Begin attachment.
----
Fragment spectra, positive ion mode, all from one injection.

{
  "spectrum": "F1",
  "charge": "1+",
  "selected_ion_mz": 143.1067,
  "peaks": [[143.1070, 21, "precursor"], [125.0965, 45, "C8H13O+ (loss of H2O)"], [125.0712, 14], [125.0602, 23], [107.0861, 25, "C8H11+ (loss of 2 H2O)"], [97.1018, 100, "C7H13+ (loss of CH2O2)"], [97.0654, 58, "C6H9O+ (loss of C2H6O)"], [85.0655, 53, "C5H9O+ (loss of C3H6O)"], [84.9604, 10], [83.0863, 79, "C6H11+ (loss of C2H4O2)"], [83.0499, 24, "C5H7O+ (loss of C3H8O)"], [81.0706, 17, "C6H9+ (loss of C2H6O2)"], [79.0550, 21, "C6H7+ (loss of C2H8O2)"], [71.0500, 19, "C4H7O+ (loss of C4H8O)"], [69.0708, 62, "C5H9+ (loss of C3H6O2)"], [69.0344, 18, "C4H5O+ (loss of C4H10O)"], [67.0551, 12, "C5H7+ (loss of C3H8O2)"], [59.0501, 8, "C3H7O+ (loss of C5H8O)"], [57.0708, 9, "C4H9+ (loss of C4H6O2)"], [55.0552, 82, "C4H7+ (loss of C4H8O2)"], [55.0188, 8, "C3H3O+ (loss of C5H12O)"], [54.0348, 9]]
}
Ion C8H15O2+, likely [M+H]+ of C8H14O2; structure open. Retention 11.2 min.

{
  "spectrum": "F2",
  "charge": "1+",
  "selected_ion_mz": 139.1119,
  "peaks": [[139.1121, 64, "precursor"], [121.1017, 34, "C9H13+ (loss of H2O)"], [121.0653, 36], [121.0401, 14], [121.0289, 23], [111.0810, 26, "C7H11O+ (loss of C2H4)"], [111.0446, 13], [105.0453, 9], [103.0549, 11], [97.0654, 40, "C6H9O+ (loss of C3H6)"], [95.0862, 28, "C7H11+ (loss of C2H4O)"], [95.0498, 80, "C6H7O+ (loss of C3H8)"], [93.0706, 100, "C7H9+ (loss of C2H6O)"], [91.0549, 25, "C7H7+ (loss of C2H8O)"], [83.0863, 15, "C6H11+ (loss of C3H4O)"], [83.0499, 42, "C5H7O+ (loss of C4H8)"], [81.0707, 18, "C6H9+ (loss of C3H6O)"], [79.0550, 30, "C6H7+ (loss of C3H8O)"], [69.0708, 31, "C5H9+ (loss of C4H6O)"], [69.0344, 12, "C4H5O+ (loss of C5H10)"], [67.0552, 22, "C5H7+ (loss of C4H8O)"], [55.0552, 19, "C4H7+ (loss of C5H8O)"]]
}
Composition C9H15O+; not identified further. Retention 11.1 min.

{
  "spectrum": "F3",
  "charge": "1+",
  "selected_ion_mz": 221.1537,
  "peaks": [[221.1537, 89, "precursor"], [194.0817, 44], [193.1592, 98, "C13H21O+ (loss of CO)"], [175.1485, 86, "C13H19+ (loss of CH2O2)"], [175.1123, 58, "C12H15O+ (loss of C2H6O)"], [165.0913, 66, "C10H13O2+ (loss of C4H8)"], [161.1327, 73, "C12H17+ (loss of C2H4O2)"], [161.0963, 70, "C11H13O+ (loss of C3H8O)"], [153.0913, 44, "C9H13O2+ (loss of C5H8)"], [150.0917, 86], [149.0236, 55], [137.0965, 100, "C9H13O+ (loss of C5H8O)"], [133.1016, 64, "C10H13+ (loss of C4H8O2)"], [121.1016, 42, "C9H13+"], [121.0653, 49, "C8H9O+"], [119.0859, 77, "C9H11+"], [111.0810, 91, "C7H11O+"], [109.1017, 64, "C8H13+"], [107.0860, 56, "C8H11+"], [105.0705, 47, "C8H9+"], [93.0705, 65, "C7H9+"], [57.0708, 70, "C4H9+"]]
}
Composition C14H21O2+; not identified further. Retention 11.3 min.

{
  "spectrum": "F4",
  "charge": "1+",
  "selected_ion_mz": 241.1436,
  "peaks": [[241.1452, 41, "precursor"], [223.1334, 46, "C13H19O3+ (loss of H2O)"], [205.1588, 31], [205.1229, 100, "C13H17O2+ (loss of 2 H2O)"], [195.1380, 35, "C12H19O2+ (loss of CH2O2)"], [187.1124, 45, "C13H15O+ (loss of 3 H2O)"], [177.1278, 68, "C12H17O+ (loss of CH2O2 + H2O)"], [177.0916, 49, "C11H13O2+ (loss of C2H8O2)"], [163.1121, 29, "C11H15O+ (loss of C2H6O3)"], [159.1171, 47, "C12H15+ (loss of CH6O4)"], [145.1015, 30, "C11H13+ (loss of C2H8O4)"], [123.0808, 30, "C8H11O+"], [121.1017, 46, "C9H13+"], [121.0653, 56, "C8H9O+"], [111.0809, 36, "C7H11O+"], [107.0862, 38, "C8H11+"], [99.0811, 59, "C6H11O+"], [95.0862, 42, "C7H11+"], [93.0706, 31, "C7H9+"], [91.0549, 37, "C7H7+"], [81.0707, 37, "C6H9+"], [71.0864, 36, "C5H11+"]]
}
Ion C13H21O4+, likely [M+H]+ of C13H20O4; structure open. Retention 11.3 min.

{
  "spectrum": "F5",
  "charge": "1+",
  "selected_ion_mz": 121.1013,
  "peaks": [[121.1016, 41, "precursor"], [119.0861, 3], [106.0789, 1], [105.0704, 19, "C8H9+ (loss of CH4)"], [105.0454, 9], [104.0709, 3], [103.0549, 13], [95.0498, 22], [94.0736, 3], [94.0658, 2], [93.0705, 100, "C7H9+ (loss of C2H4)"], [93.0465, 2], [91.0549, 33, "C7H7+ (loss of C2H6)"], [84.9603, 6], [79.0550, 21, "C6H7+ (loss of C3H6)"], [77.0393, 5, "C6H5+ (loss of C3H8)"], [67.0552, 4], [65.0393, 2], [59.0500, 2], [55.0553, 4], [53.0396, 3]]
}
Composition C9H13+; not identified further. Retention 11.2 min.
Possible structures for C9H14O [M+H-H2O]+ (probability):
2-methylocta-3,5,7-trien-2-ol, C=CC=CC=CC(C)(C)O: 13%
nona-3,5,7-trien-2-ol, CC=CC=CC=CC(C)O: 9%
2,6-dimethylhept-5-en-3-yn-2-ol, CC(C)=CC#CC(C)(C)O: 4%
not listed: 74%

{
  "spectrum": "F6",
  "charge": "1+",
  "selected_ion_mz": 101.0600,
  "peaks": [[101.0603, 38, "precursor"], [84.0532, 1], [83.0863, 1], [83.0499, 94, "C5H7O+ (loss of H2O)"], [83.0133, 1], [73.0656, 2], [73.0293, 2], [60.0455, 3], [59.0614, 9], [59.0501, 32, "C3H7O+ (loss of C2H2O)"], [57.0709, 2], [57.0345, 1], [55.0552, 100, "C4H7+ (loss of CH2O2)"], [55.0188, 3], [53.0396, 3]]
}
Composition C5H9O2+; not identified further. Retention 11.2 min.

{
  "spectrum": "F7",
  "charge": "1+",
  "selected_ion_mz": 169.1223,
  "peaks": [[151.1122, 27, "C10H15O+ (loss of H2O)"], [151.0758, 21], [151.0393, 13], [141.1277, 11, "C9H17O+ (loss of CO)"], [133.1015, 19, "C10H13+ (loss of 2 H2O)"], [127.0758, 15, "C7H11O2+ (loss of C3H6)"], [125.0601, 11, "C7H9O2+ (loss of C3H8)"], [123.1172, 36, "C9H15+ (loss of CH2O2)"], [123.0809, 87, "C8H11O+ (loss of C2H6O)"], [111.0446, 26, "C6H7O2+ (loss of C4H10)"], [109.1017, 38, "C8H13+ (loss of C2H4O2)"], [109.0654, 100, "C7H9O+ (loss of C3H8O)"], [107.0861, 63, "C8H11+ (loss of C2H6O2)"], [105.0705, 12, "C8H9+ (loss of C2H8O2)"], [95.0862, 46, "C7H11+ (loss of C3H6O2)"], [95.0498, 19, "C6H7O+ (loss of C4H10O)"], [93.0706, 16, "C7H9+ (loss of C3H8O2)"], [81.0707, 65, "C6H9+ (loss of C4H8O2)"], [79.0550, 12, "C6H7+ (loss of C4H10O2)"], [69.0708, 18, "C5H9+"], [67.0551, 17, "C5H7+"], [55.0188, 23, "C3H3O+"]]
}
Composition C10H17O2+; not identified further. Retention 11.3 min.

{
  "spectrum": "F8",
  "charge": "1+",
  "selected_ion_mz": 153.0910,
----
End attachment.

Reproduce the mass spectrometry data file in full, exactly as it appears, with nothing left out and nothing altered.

Fragment spectra, positive ion mode, all from one injection.

{
  "spectrum": "F1",
  "charge": "1+",
  "selected_ion_mz": 143.1067,
  "peaks": [[143.1070, 21, "precursor"], [125.0965, 45, "C8H13O+ (loss of H2O)"], [125.0712, 14], [125.0602, 23], [107.0861, 25, "C8H11+ (loss of 2 H2O)"], [97.1018, 100, "C7H13+ (loss of CH2O2)"], [97.0654, 58, "C6H9O+ (loss of C2H6O)"], [85.0655, 53, "C5H9O+ (loss of C3H6O)"], [84.9604, 10], [83.0863, 79, "C6H11+ (loss of C2H4O2)"], [83.0499, 24, "C5H7O+ (loss of C3H8O)"], [81.0706, 17, "C6H9+ (loss of C2H6O2)"], [79.0550, 21, "C6H7+ (loss of C2H8O2)"], [71.0500, 19, "C4H7O+ (loss of C4H8O)"], [69.0708, 62, "C5H9+ (loss of C3H6O2)"], [69.0344, 18, "C4H5O+ (loss of C4H10O)"], [67.0551, 12, "C5H7+ (loss of C3H8O2)"], [59.0501, 8, "C3H7O+ (loss of C5H8O)"], [57.0708, 9, "C4H9+ (loss of C4H6O2)"], [55.0552, 82, "C4H7+ (loss of C4H8O2)"], [55.0188, 8, "C3H3O+ (loss of C5H12O)"], [54.0348, 9]]
}
Ion C8H15O2+, likely [M+H]+ of C8H14O2; structure open. Retention 11.2 min.

{
  "spectrum": "F2",
  "charge": "1+",
  "selected_ion_mz": 139.1119,
  "peaks": [[139.1121, 64, "precursor"], [121.1017, 34, "C9H13+ (loss of H2O)"], [121.0653, 36], [121.0401, 14], [121.0289, 23], [111.0810, 26, "C7H11O+ (loss of C2H4)"], [111.0446, 13], [105.0453, 9], [103.0549, 11], [97.0654, 40, "C6H9O+ (loss of C3H6)"], [95.0862, 28, "C7H11+ (loss of C2H4O)"], [95.0498, 80, "C6H7O+ (loss of C3H8)"], [93.0706, 100, "C7H9+ (loss of C2H6O)"], [91.0549, 25, "C7H7+ (loss of C2H8O)"], [83.0863, 15, "C6H11+ (loss of C3H4O)"], [83.0499, 42, "C5H7O+ (loss of C4H8)"], [81.0707, 18, "C6H9+ (loss of C3H6O)"], [79.0550, 30, "C6H7+ (loss of C3H8O)"], [69.0708, 31, "C5H9+ (loss of C4H6O)"], [69.0344, 12, "C4H5O+ (loss of C5H10)"], [67.0552, 22, "C5H7+ (loss of C4H8O)"], [55.0552, 19, "C4H7+ (loss of C5H8O)"]]
}
Composition C9H15O+; not identified further. Retention 11.1 min.

{
  "spectrum": "F3",
  "charge": "1+",
  "selected_ion_mz": 221.1537,
  "peaks": [[221.1537, 89, "precursor"], [194.0817, 44], [193.1592, 98, "C13H21O+ (loss of CO)"], [175.1485, 86, "C13H19+ (loss of CH2O2)"], [175.1123, 58, "C12H15O+ (loss of C2H6O)"], [165.0913, 66, "C10H13O2+ (loss of C4H8)"], [161.1327, 73, "C12H17+ (loss of C2H4O2)"], [161.0963, 70, "C11H13O+ (loss of C3H8O)"], [153.0913, 44, "C9H13O2+ (loss of C5H8)"], [150.0917, 86], [149.0236, 55], [137.0965, 100, "C9H13O+ (loss of C5H8O)"], [133.1016, 64, "C10H13+ (loss of C4H8O2)"], [121.1016, 42, "C9H13+"], [121.0653, 49, "C8H9O+"], [119.0859, 77, "C9H11+"], [111.0810, 91, "C7H11O+"], [109.1017, 64, "C8H13+"], [107.0860, 56, "C8H11+"], [105.0705, 47, "C8H9+"], [93.0705, 65, "C7H9+"], [57.0708, 70, "C4H9+"]]
}
Composition C14H21O2+; not identified further. Retention 11.3 min.

{
  "spectrum": "F4",
  "charge": "1+",
  "selected_ion_mz": 241.1436,
  "peaks": [[241.1452, 41, "precursor"], [223.1334, 46, "C13H19O3+ (loss of H2O)"], [205.1588, 31], [205.1229, 100, "C13H17O2+ (loss of 2 H2O)"], [195.1380, 35, "C12H19O2+ (loss of CH2O2)"], [187.1124, 45, "C13H15O+ (loss of 3 H2O)"], [177.1278, 68, "C12H17O+ (loss of CH2O2 + H2O)"], [177.0916, 49, "C11H13O2+ (loss of C2H8O2)"], [163.1121, 29, "C11H15O+ (loss of C2H6O3)"], [159.1171, 47, "C12H15+ (loss of CH6O4)"], [145.1015, 30, "C11H13+ (loss of C2H8O4)"], [123.0808, 30, "C8H11O+"], [121.1017, 46, "C9H13+"], [121.0653, 56, "C8H9O+"], [111.0809, 36, "C7H11O+"], [107.0862, 38, "C8H11+"], [99.0811, 59, "C6H11O+"], [95.0862, 42, "C7H11+"], [93.0706, 31, "C7H9+"], [91.0549, 37, "C7H7+"], [81.0707, 37, "C6H9+"], [71.0864, 36, "C5H11+"]]
}
Ion C13H21O4+, likely [M+H]+ of C13H20O4; structure open. Retention 11.3 min.

{
  "spectrum": "F5",
  "charge": "1+",
  "selected_ion_mz": 121.1013,
  "peaks": [[121.1016, 41, "precursor"], [119.0861, 3], [106.0789, 1], [105.0704, 19, "C8H9+ (loss of CH4)"], [105.0454, 9], [104.0709, 3], [103.0549, 13], [95.0498, 22], [94.0736, 3], [94.0658, 2], [93.0705, 100, "C7H9+ (loss of C2H4)"], [93.0465, 2], [91.0549, 33, "C7H7+ (loss of C2H6)"], [84.9603, 6], [79.0550, 21, "C6H7+ (loss of C3H6)"], [77.0393, 5, "C6H5+ (loss of C3H8)"], [67.0552, 4], [65.0393, 2], [59.0500, 2], [55.0553, 4], [53.0396, 3]]
}
Composition C9H13+; not identified further. Retention 11.2 min.
Possible structures for C9H14O [M+H-H2O]+ (probability):
2-methylocta-3,5,7-trien-2-ol, C=CC=CC=CC(C)(C)O: 13%
nona-3,5,7-trien-2-ol, CC=CC=CC=CC(C)O: 9%
2,6-dimethylhept-5-en-3-yn-2-ol, CC(C)=CC#CC(C)(C)O: 4%
not listed: 74%

{
  "spectrum": "F6",
  "charge": "1+",
  "selected_ion_mz": 101.0600,
  "peaks": [[101.0603, 38, "precursor"], [84.0532, 1], [83.0863, 1], [83.0499, 94, "C5H7O+ (loss of H2O)"], [83.0133, 1], [73.0656, 2], [73.0293, 2], [60.0455, 3], [59.0614, 9], [59.0501, 32, "C3H7O+ (loss of C2H2O)"], [57.0709, 2], [57.0345, 1], [55.0552, 100, "C4H7+ (loss of CH2O2)"], [55.0188, 3], [53.0396, 3]]
}
Composition C5H9O2+; not identified further. Retention 11.2 min.

{
  "spectrum": "F7",
  "charge": "1+",
  "selected_ion_mz": 169.1223,
  "peaks": [[151.1122, 27, "C10H15O+ (loss of H2O)"], [151.0758, 21], [151.0393, 13], [141.1277, 11, "C9H17O+ (loss of CO)"], [133.1015, 19, "C10H13+ (loss of 2 H2O)"], [127.0758, 15, "C7H11O2+ (loss of C3H6)"], [125.0601, 11, "C7H9O2+ (loss of C3H8)"], [123.1172, 36, "C9H15+ (loss of CH2O2)"], [123.0809, 87, "C8H11O+ (loss of C2H6O)"], [111.0446, 26, "C6H7O2+ (loss of C4H10)"], [109.1017, 38, "C8H13+ (loss of C2H4O2)"], [109.0654, 100, "C7H9O+ (loss of C3H8O)"], [107.0861, 63, "C8H11+ (loss of C2H6O2)"], [105.0705, 12, "C8H9+ (loss of C2H8O2)"], [95.0862, 46, "C7H11+ (loss of C3H6O2)"], [95.0498, 19, "C6H7O+ (loss of C4H10O)"], [93.0706, 16, "C7H9+ (loss of C3H8O2)"], [81.0707, 65, "C6H9+ (loss of C4H8O2)"], [79.0550, 12, "C6H7+ (loss of C4H10O2)"], [69.0708, 18, "C5H9+"], [67.0551, 17, "C5H7+"], [55.0188, 23, "C3H3O+"]]
}
Composition C10H17O2+; not identified further. Retention 11.3 min.

{
  "spectrum": "F8",
  "charge": "1+",
  "selected_ion_mz": 153.0910,